The threat of domestic violent extremism in the United States remains high, a top U.S. Justice Department official said on Thursday, brushing aside Republican accusations that the FBI is inflating the number of cases for political reasons.
“What I can tell you is that the intelligence community has assessed that the threat we face from domestic violent extremism is elevated, and that is consistent with what we see,” Matthew Olsen, assistant attorney general of the National Security Division, said during a House Judiciary Committee hearing.
Olsen’s comments came after Representative Jim Jordan, the top Republican on the panel, asserted that “multiple whistleblowers” had approached House Judiciary Republicans, alleging that FBI officials were pressuring field agents to categorize cases as domestic violent extremism, even though they did not meet the criteria for such classification.
“Are you juicing the numbers?” Jordan asked.
Olsen responded that he was not aware of the accusations.
Jordan, one of the most outspoken critics of a congressional investigation into the January 6, 2021, Capitol riot, first made the allegations Wednesday in a letter to FBI Director Christopher Wray. In it, he alleged that FBI agents were “bolstering the number of cases of DVEs to satisfy their superiors” and demanded documents and information related to the investigations.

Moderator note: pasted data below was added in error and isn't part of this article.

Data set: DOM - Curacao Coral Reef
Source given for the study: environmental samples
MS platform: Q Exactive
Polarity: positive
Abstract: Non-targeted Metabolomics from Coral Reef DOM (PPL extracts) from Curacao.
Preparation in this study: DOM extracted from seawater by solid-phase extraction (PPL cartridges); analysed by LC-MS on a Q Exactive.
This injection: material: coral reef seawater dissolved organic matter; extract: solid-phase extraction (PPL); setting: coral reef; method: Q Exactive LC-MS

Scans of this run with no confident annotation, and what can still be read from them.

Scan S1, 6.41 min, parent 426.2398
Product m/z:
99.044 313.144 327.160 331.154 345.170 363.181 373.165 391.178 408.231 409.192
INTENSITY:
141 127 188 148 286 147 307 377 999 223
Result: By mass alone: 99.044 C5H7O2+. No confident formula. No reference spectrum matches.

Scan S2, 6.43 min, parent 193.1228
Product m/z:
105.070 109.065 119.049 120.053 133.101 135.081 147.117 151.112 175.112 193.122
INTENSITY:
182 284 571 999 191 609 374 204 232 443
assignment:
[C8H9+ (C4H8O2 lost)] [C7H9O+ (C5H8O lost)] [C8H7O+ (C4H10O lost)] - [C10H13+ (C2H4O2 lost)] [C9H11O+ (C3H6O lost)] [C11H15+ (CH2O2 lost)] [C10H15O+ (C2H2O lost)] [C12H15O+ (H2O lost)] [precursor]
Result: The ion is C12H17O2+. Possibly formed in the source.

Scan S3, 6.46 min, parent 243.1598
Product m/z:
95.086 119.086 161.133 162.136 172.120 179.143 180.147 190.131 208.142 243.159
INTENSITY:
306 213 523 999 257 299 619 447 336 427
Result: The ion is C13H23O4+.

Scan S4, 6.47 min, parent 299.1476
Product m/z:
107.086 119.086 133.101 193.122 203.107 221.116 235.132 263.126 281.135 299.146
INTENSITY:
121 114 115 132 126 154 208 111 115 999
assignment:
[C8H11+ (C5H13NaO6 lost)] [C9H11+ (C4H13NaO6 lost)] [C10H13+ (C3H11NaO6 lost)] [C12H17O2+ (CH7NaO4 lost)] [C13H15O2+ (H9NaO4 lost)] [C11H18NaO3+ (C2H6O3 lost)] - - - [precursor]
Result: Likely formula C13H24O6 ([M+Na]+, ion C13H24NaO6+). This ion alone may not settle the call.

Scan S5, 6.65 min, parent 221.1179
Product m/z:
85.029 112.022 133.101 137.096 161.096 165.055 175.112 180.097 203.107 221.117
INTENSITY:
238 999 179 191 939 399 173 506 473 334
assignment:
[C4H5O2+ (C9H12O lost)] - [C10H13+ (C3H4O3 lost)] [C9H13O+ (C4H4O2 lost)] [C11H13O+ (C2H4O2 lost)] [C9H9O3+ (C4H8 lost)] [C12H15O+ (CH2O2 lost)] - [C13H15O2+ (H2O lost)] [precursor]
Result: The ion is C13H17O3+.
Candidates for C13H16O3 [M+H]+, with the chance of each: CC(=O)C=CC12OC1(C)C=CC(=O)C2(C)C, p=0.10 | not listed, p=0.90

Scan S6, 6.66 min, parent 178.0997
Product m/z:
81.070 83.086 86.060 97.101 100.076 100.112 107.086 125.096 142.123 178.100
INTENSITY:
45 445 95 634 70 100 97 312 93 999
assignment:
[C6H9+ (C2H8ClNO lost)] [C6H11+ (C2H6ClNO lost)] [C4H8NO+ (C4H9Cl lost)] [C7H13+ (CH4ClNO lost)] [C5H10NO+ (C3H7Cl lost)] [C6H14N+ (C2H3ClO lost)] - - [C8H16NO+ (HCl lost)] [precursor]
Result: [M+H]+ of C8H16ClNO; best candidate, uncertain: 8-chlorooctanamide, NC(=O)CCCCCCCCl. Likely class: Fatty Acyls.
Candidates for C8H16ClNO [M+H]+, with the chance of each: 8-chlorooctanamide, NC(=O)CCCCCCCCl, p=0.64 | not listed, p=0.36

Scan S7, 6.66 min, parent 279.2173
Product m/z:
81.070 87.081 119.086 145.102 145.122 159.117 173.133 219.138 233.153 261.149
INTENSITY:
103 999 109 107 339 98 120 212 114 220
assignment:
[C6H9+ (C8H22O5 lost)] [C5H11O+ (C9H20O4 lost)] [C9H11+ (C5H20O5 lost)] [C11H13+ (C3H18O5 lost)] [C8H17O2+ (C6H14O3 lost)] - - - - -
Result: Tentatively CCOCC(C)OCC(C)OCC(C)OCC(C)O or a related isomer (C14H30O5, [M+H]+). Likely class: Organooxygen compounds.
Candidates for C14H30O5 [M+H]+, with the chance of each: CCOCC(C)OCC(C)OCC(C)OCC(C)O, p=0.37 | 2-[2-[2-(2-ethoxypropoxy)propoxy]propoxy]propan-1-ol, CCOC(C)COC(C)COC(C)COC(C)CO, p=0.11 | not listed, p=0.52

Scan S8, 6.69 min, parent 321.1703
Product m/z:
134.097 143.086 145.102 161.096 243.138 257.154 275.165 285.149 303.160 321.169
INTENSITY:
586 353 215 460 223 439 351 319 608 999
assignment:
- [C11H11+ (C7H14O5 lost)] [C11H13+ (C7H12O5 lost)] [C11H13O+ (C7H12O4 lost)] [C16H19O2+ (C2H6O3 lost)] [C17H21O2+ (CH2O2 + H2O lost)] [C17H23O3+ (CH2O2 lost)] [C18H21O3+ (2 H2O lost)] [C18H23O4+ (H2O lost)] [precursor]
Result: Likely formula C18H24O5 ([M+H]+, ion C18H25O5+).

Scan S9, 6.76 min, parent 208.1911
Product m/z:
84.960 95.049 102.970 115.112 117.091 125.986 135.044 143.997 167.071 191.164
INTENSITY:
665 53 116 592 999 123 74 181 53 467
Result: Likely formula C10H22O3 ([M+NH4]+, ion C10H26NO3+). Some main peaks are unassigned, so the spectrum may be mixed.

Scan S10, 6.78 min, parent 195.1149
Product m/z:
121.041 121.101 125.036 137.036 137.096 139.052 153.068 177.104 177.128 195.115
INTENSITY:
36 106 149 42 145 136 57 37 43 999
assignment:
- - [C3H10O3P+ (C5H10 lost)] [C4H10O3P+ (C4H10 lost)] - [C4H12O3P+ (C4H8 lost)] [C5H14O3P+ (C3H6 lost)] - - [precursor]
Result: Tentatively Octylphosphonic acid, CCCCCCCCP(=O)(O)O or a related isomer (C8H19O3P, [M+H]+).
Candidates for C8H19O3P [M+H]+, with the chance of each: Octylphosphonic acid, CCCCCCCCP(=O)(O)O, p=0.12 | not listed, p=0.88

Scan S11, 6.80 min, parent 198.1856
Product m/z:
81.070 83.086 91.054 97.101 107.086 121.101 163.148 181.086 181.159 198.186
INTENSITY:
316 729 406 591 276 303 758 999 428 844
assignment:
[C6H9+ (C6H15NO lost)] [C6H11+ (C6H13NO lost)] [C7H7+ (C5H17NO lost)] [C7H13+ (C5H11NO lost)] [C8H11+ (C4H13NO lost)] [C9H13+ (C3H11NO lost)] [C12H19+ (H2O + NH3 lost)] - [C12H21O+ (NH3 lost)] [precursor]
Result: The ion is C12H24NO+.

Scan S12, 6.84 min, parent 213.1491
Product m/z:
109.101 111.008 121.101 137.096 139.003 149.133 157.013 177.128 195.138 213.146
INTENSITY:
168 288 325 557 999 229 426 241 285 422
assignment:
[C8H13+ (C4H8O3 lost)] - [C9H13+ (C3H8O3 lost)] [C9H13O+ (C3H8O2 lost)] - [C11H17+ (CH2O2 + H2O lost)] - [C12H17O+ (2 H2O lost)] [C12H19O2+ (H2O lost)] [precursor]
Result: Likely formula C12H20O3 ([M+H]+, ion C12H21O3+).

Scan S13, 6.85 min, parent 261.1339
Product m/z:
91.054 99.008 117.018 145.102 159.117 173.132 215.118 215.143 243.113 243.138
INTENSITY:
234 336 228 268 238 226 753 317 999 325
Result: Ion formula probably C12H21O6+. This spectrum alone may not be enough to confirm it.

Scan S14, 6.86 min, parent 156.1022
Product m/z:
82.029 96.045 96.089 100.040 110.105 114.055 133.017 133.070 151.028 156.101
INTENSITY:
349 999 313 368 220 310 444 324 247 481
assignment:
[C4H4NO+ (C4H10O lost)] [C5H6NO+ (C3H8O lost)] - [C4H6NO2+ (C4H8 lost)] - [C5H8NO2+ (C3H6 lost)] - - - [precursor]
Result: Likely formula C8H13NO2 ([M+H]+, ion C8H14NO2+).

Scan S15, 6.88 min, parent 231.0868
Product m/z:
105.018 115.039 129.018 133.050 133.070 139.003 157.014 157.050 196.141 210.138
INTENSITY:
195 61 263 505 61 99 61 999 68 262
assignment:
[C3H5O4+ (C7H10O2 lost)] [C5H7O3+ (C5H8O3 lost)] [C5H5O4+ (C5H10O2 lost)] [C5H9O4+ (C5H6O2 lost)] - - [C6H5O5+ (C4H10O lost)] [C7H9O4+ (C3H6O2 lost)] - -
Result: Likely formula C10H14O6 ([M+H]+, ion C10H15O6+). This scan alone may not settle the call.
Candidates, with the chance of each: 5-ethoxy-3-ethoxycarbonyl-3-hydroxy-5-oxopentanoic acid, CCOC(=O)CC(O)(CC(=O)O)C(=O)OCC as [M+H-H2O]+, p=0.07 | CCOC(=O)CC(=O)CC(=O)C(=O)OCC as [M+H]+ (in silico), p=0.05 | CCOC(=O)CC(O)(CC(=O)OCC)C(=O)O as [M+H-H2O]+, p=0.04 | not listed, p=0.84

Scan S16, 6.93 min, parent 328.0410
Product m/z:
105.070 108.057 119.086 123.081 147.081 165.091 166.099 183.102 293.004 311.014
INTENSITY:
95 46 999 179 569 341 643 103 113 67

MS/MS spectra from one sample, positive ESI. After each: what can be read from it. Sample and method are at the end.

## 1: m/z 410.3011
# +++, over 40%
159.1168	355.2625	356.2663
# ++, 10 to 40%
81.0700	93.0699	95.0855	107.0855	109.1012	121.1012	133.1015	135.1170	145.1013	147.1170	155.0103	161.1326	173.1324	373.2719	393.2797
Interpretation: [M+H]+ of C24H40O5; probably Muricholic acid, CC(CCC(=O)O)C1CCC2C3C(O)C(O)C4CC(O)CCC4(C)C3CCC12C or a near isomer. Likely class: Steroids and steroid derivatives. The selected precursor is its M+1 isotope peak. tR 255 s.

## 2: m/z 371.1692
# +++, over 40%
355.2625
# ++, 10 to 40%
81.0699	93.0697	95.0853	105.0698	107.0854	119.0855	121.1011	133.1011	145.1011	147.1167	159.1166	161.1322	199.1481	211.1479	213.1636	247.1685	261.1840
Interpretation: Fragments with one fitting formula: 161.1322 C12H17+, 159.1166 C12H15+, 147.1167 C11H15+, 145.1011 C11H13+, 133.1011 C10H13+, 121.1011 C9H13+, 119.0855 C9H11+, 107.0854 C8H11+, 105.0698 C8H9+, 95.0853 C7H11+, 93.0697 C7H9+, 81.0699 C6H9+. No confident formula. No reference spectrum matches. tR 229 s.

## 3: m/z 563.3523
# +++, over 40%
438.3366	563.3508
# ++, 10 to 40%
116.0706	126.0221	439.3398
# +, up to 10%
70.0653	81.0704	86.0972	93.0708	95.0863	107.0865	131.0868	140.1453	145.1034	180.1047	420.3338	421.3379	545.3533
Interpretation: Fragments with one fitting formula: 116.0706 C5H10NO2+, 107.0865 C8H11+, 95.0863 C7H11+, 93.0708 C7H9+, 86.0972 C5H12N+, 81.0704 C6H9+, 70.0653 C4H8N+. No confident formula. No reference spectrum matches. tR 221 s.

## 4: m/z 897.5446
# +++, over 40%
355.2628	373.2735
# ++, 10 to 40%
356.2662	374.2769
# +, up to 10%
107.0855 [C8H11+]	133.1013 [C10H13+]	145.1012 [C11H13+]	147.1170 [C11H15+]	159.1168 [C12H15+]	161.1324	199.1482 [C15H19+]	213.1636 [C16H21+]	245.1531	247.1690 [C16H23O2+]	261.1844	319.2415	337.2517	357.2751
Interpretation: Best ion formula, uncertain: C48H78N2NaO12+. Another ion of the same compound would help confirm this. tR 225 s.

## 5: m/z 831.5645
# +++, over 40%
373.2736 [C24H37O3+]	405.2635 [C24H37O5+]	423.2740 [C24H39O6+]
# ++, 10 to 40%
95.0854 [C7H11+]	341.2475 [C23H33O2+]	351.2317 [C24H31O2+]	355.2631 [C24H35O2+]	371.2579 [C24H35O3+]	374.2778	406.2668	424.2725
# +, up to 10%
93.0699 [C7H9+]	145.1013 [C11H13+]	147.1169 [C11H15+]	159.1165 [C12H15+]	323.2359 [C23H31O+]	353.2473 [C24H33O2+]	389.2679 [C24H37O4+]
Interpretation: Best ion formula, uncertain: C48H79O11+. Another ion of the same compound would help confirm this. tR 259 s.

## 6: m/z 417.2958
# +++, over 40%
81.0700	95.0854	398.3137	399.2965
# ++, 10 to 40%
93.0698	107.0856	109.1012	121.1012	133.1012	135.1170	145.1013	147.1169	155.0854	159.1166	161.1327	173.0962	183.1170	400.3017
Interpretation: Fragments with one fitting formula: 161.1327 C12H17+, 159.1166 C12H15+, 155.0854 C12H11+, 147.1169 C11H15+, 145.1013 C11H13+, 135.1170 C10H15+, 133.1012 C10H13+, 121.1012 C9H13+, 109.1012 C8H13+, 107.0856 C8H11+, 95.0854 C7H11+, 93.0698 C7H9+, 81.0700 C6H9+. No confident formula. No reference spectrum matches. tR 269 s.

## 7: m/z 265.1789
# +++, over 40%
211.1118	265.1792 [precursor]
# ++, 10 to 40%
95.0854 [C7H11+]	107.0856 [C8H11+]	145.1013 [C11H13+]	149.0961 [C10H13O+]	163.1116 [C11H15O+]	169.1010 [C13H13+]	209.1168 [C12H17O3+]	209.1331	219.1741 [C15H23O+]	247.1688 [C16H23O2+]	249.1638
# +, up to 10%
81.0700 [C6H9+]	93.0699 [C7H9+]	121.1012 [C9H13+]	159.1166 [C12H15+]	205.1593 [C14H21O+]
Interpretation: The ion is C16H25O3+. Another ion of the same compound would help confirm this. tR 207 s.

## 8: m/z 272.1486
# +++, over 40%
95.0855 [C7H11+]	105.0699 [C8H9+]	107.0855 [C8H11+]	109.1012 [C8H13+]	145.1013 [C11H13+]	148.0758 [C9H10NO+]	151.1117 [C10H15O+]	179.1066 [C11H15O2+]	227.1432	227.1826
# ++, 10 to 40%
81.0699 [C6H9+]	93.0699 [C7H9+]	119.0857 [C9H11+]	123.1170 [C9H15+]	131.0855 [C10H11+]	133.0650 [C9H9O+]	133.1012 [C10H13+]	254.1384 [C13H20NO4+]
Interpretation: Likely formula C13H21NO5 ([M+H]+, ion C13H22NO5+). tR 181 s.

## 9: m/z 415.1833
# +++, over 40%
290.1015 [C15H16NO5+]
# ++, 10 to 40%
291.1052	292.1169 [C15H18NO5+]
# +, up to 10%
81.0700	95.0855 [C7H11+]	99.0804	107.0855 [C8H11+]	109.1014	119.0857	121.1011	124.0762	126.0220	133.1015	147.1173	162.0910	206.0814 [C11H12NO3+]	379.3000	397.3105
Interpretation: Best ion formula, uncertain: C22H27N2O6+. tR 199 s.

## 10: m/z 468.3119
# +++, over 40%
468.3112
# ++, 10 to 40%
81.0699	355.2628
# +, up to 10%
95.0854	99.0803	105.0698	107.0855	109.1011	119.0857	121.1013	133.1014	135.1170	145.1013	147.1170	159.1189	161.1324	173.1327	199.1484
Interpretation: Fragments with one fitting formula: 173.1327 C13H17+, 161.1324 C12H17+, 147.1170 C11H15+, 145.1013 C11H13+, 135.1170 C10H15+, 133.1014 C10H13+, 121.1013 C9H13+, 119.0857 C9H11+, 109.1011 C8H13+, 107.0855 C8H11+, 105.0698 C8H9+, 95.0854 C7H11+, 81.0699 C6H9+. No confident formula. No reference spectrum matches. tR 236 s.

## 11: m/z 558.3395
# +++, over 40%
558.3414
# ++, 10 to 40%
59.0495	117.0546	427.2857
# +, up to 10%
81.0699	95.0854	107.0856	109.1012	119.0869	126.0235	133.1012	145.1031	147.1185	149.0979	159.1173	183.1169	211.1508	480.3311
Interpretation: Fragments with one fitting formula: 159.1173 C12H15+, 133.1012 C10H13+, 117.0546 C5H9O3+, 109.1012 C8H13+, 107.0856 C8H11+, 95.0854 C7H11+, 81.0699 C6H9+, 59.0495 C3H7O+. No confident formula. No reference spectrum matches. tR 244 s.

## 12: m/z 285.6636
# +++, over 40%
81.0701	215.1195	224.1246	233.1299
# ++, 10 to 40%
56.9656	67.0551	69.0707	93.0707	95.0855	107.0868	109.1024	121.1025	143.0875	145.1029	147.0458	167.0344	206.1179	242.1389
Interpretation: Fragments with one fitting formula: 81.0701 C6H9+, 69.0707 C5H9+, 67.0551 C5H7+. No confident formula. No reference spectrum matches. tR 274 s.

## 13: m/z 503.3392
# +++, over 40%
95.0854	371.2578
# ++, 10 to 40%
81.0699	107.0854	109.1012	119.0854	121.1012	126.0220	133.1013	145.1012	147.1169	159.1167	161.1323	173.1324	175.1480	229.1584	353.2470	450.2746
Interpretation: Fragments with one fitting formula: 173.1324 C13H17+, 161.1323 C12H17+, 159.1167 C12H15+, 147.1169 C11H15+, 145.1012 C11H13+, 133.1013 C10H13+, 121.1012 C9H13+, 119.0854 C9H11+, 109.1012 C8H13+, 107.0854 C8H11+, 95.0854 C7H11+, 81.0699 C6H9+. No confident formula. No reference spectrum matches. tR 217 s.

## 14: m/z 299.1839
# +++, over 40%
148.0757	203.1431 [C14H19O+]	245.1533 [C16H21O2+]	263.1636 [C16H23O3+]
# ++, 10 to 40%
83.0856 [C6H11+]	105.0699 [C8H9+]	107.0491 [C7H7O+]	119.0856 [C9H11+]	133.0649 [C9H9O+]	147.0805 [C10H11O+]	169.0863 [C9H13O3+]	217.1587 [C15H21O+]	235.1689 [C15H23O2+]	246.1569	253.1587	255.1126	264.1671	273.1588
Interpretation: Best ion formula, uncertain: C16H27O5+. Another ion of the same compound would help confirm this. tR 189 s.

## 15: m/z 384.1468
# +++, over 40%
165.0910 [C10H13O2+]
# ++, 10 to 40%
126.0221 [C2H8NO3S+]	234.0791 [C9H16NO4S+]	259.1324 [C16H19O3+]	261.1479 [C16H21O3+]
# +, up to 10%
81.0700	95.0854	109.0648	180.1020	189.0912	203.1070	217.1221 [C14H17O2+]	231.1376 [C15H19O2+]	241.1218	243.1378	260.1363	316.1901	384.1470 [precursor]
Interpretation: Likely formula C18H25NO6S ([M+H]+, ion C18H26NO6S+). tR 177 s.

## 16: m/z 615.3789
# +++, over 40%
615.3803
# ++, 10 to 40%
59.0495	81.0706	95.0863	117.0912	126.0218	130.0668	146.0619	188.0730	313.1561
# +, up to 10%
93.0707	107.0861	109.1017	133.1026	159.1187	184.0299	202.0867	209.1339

“According to whistleblowers, the FBI uses these metrics to dispense awards and promotions,” Jordan wrote. “Every whistleblower has called it an environment of ‘pressure’ within the FBI.”
The FBI did not respond to a request for comment on Jordan’s allegations.
The FBI defines domestic violent extremists, or DVEs, as “individuals who commit violent criminal acts in furtherance of ideological goals.”
The FBI tracks several categories of domestic violent extremists. White supremacists and anti-government militias have been responsible for most deadly attacks in recent years.
In his prepared testimony, Olsen said FBI investigations of domestic violent extremism cases have more than doubled since 2020.
Hundreds of these cases stemmed from the January 6, 2021, mob attack on the U.S. Capitol. The FBI is investigating the attack as “domestic terrorism.”
Last September, Wray told lawmakers that the number of active domestic violent terrorism cases had jumped from about 1,000 in early 2020 to 2,700, while the number of so-called homegrown violent extremist cases remained stable, at around 1,000.
To date, federal prosecutors have charged more than 860 people in connection with the January 6 attack. More than 350 people have been convicted or pleaded guilty to various charges.